The National Trust for Historic Preservation works to save America's historic places. Join us today to help protect the places that matter to you.

Jamesha Gibson

Jamesha Gibson

Jamesha Gibson is an Editorial Intern at the National Trust. She is passionate about using historic preservation as an avenue for underrepresented communities to share their unique stories. Jamesha also enjoys learning about other cultures through reading, art, language, dancing, and especially cuisine.

 

In the state of “Smiling Faces and Beautiful Places,” between Myrtle Beach and North Myrtle Beach, lies a pearl.

Atlantic Beach, nicknamed “The Black Pearl” for its rich history and African-American owned businesses, is located in Horry County (pronounced OH-ree) in the northeast corner of South Carolina. Though it was conceived as a result of segregationist laws, Atlantic Beach flourished as a thriving African-American vacation spot and as a nucleus for the surrounding communities of  Crescent Beach, Windy Hill, Ocean Drive, and Cherry Grove that would later become part of North Myrtle Beach. Today, those living in the Black Pearl strive to preserve and communicate the distinctive history of this African-American enclave and the Gullah-Geechee culture that has shaped it.... Read More →

The National Trust for Historic Preservation works to save America's historic places. Join us today to help protect the places that matter to you.

Jamesha Gibson

Jamesha Gibson

Jamesha Gibson is an Editorial Intern at the National Trust. She is passionate about using historic preservation as an avenue for underrepresented communities to share their unique stories. Jamesha also enjoys learning about other cultures through reading, art, language, dancing, and especially cuisine.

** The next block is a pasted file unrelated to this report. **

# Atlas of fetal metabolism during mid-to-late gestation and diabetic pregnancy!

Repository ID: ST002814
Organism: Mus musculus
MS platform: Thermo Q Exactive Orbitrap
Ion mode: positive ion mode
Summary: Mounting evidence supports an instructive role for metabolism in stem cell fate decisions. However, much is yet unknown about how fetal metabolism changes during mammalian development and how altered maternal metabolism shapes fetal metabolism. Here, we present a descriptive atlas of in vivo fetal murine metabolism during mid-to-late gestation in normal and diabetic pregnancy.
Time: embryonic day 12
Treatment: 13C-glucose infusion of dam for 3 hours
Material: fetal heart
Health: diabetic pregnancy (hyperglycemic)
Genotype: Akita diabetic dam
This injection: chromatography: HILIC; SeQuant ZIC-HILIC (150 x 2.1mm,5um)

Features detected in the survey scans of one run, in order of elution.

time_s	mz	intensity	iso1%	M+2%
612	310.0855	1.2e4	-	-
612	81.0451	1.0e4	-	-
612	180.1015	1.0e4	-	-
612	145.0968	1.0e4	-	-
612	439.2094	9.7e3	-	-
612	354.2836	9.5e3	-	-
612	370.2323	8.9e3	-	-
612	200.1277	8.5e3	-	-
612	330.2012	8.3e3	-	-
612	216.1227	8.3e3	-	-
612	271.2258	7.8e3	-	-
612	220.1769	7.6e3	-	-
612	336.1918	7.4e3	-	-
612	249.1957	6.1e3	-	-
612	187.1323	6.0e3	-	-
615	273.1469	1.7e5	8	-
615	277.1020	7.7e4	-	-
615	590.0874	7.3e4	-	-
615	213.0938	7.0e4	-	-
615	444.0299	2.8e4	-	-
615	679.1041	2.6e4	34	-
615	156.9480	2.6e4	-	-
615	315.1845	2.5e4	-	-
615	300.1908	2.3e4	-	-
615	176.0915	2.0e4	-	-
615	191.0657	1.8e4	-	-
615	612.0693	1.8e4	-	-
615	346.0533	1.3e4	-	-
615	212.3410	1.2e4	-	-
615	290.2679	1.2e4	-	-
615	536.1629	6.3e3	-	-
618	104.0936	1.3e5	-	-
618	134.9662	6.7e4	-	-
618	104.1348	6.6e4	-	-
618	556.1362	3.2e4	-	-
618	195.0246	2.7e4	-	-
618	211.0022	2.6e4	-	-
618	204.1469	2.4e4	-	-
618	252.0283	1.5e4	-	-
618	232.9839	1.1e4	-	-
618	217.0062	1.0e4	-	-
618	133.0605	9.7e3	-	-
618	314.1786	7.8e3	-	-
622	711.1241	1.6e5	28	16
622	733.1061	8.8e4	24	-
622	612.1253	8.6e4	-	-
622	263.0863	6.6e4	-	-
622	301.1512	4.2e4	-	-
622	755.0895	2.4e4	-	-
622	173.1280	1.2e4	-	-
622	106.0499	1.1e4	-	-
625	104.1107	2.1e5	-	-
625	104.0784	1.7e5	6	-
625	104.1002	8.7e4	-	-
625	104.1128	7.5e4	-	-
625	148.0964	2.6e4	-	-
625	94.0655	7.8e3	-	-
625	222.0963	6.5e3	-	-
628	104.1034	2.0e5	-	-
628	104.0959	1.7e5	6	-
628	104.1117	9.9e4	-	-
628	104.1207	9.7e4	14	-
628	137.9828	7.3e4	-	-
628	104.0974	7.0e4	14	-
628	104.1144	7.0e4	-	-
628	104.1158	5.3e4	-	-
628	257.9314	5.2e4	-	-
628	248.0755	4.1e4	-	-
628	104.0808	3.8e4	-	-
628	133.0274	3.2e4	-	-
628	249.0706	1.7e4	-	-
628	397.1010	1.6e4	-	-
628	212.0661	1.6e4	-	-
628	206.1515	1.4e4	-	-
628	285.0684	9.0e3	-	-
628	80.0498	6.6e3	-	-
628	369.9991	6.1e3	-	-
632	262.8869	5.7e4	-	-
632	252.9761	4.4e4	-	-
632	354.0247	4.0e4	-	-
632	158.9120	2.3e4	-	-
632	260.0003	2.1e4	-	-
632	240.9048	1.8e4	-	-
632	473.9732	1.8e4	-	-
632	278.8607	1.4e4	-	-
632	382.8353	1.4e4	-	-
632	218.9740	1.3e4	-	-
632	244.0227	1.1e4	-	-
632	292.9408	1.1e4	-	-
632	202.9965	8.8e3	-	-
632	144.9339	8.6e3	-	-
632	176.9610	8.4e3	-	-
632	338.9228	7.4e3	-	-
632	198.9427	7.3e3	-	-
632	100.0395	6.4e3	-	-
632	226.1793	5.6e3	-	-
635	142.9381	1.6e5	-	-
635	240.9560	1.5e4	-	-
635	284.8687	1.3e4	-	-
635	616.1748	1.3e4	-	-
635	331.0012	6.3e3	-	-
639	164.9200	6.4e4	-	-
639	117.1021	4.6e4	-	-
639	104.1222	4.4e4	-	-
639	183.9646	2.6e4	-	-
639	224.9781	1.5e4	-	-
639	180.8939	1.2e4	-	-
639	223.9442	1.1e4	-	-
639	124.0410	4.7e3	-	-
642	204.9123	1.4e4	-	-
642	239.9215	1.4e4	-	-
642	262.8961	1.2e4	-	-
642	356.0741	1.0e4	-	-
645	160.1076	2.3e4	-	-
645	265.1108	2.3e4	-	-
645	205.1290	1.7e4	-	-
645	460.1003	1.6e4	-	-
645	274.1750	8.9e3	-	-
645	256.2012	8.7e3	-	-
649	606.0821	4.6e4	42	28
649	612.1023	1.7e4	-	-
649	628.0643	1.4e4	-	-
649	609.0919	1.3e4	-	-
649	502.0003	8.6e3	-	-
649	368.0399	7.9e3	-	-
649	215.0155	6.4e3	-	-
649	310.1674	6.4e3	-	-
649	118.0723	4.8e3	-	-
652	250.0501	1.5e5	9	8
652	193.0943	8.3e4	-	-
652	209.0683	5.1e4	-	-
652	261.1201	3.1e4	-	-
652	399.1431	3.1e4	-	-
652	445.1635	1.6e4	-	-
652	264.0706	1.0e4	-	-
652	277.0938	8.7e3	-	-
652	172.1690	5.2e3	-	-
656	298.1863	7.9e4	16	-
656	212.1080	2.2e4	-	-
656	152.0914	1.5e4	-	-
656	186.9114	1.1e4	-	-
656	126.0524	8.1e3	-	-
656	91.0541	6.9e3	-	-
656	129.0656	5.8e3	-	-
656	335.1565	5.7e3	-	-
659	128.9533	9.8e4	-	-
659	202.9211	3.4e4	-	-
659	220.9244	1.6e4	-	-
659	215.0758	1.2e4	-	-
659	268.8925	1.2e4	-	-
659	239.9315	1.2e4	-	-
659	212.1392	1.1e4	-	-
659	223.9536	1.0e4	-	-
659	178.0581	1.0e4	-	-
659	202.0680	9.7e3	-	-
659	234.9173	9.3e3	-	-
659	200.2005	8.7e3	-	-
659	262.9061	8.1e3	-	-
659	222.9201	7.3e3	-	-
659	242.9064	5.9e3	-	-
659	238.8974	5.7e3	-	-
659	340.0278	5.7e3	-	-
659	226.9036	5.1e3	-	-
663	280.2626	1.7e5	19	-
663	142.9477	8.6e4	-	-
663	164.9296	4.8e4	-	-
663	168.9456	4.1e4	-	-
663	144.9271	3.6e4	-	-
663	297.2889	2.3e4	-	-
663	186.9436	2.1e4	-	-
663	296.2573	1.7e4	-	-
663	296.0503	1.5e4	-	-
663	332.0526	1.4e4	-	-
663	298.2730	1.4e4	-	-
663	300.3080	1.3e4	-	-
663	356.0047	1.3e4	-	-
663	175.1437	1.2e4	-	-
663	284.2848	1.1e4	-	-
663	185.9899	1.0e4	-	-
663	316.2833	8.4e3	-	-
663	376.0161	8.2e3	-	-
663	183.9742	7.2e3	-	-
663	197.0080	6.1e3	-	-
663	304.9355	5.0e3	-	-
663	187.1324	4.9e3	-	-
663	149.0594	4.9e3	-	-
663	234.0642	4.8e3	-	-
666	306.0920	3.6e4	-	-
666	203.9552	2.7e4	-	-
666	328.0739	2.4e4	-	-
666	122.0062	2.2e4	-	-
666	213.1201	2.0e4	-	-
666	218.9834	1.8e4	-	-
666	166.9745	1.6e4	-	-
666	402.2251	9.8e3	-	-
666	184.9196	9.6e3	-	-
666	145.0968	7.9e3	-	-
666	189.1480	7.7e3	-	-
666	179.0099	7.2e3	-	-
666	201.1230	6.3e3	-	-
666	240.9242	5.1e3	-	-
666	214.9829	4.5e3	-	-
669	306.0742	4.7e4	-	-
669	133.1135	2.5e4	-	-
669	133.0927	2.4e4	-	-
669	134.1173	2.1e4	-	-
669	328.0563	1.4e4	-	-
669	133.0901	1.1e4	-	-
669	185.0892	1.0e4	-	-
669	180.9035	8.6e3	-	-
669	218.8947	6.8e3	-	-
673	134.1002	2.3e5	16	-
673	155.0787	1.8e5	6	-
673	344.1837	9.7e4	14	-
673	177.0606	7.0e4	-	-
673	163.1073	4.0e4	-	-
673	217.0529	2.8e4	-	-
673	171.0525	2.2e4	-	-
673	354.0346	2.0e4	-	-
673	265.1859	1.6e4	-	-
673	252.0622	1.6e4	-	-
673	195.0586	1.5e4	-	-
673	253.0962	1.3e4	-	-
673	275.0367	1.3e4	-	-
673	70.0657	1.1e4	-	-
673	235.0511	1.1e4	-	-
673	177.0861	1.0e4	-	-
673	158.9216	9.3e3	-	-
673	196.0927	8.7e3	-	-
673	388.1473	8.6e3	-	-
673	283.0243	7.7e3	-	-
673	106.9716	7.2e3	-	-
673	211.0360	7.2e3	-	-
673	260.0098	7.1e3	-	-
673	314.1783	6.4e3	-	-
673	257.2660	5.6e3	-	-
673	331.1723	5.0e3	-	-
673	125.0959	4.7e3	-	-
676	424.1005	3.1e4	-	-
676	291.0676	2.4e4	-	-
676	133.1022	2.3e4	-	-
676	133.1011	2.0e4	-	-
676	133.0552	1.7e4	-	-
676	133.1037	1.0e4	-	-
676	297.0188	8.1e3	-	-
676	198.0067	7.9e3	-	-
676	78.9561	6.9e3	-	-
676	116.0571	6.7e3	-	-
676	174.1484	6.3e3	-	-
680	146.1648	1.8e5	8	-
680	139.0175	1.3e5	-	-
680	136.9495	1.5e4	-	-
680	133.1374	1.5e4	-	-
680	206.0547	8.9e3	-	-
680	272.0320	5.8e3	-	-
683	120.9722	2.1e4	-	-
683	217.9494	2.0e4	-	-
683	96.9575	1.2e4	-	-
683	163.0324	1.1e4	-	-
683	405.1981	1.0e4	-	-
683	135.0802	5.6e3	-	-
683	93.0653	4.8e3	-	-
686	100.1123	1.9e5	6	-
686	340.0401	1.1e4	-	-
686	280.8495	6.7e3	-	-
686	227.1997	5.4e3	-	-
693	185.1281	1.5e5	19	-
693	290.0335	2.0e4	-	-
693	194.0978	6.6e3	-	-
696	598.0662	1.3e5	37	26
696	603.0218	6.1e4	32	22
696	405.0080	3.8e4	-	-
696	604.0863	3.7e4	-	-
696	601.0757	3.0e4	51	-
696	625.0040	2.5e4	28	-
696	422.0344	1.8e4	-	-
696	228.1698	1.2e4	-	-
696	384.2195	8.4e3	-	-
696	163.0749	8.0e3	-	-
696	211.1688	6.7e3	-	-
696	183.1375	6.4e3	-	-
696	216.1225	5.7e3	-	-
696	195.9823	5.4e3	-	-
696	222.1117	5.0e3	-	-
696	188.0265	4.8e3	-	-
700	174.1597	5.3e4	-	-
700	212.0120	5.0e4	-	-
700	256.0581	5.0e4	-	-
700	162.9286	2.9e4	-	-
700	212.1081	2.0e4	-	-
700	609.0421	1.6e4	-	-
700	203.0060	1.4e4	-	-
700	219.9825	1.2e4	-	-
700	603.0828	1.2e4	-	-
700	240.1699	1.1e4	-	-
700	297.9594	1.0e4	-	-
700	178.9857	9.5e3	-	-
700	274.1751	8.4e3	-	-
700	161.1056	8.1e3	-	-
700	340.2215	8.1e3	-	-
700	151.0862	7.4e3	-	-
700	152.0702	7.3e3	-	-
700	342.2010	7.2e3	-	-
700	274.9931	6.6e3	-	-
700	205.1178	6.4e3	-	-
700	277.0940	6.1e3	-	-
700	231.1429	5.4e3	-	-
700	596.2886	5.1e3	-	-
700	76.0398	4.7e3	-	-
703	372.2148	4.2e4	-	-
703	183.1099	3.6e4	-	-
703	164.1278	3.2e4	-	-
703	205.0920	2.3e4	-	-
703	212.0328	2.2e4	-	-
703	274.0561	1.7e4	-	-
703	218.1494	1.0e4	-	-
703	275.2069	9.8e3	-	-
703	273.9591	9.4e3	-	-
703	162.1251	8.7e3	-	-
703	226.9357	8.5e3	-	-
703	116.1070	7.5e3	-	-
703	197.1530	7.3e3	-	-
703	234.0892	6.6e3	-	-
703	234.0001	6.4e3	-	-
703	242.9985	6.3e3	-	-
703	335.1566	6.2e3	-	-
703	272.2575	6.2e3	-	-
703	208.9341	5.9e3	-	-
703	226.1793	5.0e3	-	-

[Historic Bars] New York City’s White Horse Tavern

Posted on: March 6th, 2015 by Katherine Flynn

 

In our next round of historic bars, let's sidestep reality and look at those establishments reflected in some way through the lens of pop culture. Last one up: White Horse Tavern in New York City.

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The White Horse Tavern has hosted dozens of literary luminaries over the years.

After Welsh poet Dylan Thomas downed an alleged eighteen shots of the last whiskey of his life at Greenwich Village’s White Horse Tavern on November 3, 1953, legend has it that he immediately stumbled outside and collapsed on the sidewalk. He was taken back to his room at the Chelsea Hotel, and died at New York’s St. Vincent Hospital a few days later of complications from pneumonia and other ailments.

Thomas’s legacy, however, is still alive and well at the last drinking establishment he patronized.... Read More →

The National Trust for Historic Preservation works to save America's historic places. Join us today to help protect the places that matter to you.

Katherine Flynn

Katherine Flynn

Katherine Flynn is an assistant editor at Preservation magazine. She enjoys coffee, record stores and uncovering the stories behind historic places. Follow her on Twitter at @kateallthetime.